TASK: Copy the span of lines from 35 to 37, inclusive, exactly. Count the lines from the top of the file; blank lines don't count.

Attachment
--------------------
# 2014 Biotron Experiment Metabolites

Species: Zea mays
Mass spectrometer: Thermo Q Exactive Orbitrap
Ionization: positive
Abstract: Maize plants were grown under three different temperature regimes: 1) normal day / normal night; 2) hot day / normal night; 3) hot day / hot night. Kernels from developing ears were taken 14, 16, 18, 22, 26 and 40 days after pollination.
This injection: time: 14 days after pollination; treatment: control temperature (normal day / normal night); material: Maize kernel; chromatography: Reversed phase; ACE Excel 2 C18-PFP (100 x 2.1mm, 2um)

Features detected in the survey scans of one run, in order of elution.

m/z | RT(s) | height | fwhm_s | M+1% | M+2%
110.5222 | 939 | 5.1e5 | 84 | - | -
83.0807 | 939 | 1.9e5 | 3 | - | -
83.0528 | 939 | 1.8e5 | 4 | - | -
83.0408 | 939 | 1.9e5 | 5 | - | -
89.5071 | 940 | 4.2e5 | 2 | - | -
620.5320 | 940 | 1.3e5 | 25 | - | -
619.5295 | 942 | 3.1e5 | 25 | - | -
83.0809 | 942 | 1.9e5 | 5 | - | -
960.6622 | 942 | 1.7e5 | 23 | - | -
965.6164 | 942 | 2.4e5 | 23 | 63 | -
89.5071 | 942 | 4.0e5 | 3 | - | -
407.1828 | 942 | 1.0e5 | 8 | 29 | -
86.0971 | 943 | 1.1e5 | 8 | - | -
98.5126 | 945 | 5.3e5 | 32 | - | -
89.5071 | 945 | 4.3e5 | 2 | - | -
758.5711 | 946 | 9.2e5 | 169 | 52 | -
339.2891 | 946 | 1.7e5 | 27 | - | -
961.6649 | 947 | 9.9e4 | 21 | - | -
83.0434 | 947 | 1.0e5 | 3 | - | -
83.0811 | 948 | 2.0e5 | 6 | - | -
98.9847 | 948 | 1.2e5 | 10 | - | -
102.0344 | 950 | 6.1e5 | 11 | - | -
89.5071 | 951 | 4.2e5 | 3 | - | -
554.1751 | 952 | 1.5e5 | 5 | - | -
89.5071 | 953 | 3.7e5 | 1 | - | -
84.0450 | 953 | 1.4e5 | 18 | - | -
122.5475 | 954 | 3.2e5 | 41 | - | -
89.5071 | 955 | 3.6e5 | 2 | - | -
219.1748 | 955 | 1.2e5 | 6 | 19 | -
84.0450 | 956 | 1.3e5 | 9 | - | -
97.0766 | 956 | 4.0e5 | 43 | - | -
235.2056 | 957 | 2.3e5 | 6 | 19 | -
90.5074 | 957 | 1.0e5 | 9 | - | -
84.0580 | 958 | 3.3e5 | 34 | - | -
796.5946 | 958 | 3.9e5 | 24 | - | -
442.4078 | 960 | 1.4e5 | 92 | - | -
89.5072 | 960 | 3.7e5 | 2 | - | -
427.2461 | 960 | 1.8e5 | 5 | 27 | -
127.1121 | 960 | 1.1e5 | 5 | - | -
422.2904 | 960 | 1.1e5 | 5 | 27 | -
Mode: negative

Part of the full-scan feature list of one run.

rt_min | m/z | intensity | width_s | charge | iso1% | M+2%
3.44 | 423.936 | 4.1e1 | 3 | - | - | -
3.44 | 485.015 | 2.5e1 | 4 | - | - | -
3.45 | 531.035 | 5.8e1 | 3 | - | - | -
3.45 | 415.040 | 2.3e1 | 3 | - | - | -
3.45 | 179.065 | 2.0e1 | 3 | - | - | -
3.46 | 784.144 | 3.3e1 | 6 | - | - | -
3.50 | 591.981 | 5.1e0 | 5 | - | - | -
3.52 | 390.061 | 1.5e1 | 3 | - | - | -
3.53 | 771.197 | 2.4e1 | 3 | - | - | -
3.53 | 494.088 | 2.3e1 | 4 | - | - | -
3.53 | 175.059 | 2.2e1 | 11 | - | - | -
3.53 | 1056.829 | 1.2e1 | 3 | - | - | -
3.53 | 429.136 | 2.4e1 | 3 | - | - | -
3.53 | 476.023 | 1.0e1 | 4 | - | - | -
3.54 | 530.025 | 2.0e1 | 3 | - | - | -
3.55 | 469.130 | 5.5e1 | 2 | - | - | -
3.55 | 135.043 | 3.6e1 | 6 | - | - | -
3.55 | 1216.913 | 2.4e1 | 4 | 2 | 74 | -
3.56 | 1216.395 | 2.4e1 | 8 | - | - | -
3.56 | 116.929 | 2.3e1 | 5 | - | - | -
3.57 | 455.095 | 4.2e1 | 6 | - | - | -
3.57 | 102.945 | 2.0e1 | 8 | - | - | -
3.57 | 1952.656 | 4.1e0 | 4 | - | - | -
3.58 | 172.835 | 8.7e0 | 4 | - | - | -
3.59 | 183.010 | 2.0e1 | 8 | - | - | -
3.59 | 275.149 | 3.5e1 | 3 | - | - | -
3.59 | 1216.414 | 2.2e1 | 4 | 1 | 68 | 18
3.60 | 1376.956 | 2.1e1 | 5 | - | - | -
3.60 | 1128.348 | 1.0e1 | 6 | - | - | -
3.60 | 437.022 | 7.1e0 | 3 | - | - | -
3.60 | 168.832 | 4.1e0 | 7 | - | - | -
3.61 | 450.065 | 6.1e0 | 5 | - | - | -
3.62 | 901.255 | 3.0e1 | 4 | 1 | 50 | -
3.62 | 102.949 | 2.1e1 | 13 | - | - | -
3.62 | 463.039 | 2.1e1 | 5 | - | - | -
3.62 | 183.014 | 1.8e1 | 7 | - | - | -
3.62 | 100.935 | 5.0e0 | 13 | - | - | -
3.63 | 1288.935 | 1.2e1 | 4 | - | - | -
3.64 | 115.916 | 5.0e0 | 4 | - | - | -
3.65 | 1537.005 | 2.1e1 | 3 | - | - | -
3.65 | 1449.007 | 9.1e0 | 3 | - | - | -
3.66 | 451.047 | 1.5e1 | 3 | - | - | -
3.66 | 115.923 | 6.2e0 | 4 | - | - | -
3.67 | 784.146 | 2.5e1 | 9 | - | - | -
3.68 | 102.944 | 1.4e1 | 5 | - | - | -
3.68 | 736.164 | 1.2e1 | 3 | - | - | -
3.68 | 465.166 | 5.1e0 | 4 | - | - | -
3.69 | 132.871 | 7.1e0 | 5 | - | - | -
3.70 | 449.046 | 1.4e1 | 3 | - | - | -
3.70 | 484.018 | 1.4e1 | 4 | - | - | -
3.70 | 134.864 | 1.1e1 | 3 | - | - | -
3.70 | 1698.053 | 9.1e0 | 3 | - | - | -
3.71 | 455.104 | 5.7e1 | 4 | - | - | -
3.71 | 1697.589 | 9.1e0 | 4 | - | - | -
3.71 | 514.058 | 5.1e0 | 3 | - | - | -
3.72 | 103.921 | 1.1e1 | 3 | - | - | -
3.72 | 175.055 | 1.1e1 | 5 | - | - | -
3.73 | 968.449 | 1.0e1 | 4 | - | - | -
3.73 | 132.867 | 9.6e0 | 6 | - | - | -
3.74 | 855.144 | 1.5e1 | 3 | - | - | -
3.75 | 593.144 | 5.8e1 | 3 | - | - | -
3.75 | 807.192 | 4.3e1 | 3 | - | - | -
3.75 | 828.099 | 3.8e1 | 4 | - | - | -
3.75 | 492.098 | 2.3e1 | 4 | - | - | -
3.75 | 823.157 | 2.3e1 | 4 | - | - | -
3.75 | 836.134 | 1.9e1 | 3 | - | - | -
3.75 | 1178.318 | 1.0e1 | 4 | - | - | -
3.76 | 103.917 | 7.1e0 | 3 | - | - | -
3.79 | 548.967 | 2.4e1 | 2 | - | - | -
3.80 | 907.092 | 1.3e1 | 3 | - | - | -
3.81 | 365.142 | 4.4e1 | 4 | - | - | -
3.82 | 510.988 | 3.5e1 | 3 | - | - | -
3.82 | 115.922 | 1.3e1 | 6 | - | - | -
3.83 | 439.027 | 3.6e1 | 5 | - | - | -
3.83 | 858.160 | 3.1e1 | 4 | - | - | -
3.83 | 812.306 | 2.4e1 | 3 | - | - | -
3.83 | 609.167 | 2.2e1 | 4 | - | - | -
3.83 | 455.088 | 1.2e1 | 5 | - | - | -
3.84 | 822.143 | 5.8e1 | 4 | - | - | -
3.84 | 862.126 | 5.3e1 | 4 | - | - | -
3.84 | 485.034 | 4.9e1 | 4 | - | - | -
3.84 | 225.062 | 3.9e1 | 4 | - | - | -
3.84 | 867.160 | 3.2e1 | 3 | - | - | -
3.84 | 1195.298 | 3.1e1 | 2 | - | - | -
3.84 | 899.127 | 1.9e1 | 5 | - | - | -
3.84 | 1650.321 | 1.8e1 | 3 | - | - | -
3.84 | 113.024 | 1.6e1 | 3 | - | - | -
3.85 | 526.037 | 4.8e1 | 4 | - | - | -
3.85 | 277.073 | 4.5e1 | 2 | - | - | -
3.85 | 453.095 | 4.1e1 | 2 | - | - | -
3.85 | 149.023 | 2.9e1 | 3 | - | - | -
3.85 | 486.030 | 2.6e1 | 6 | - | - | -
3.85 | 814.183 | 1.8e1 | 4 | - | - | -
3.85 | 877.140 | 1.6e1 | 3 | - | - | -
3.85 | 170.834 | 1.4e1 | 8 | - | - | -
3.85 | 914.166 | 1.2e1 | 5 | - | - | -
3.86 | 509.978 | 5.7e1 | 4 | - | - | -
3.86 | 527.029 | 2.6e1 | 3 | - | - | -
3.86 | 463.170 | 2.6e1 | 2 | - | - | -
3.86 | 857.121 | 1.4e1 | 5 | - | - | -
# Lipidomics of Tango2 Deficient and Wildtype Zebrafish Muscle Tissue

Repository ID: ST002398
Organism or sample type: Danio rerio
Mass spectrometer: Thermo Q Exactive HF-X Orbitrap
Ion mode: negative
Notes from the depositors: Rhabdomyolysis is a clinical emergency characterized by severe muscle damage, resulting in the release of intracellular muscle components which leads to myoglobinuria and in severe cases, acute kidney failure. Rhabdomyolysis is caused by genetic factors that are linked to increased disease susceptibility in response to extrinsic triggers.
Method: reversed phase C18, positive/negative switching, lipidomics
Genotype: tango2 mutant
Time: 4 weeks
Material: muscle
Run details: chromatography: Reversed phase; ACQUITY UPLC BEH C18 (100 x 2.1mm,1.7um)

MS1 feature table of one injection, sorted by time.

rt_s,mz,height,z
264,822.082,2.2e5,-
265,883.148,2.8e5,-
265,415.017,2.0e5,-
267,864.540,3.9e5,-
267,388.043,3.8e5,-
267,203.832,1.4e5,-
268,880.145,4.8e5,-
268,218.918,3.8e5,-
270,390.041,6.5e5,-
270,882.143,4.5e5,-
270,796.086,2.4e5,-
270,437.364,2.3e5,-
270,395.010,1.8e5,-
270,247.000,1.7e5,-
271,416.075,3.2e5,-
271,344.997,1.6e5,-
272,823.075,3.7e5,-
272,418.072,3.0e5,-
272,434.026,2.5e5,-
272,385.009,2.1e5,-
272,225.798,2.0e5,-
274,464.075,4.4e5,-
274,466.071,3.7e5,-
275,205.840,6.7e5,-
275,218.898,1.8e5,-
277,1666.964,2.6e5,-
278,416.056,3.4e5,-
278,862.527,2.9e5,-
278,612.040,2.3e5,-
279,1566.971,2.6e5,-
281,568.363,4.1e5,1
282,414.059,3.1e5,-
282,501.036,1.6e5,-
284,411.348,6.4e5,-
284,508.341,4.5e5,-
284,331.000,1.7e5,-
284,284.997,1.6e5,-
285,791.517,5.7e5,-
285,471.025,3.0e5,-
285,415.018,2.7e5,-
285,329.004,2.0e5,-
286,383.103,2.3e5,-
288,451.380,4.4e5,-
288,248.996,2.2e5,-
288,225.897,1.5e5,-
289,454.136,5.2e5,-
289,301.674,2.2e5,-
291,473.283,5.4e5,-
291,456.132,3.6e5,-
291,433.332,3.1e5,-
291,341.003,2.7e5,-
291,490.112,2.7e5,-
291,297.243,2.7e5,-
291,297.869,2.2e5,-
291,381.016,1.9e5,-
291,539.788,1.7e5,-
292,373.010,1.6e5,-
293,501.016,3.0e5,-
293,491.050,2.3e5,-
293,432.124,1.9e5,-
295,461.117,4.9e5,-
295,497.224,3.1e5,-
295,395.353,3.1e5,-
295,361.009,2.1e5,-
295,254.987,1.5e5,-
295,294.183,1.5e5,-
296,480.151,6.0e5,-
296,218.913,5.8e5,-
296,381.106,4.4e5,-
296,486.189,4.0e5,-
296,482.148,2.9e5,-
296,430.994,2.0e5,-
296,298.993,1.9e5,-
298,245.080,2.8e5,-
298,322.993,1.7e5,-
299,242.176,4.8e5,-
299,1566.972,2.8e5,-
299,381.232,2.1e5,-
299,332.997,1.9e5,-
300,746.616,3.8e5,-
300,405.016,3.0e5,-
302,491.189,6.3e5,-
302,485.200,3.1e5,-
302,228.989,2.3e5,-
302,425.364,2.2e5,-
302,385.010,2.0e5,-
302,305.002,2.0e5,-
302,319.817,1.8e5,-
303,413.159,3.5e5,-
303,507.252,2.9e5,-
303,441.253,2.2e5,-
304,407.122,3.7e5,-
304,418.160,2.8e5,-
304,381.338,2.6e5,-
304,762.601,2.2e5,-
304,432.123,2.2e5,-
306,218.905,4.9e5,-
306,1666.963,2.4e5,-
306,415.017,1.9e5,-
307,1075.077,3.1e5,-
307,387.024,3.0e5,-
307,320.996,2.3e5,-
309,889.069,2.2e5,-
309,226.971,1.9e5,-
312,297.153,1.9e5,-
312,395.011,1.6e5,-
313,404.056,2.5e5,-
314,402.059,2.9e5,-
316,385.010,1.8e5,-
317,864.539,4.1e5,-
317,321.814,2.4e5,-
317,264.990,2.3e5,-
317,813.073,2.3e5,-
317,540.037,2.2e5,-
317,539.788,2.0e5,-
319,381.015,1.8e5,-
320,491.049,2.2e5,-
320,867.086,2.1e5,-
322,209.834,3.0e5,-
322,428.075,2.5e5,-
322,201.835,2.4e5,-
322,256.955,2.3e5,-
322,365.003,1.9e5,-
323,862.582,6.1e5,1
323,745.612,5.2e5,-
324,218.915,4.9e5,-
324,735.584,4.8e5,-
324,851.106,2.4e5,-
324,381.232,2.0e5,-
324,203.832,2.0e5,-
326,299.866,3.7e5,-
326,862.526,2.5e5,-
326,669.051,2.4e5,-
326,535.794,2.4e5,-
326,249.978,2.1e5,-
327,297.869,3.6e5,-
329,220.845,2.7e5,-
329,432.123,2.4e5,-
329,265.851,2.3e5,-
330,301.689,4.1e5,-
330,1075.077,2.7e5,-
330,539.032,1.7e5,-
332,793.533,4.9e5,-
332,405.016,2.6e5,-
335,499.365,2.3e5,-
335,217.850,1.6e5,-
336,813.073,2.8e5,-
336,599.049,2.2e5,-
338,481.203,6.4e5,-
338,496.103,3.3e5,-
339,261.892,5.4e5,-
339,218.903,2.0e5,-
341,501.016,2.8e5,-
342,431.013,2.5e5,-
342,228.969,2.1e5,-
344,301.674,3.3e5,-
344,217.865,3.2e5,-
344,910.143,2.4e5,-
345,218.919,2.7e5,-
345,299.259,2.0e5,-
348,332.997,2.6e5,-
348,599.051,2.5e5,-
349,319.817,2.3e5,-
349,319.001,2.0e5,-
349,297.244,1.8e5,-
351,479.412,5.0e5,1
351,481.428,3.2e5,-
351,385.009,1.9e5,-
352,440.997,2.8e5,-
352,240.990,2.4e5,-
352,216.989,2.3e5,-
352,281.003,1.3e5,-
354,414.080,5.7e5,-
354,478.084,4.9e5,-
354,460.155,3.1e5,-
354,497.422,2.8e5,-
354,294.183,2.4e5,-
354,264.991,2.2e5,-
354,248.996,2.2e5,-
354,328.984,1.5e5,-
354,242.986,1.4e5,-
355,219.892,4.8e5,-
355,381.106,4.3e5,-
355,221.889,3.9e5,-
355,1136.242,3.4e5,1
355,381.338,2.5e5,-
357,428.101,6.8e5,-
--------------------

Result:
122.5475 | 954 | 3.2e5 | 41 | - | -
89.5071 | 955 | 3.6e5 | 2 | - | -
219.1748 | 955 | 1.2e5 | 6 | 19 | -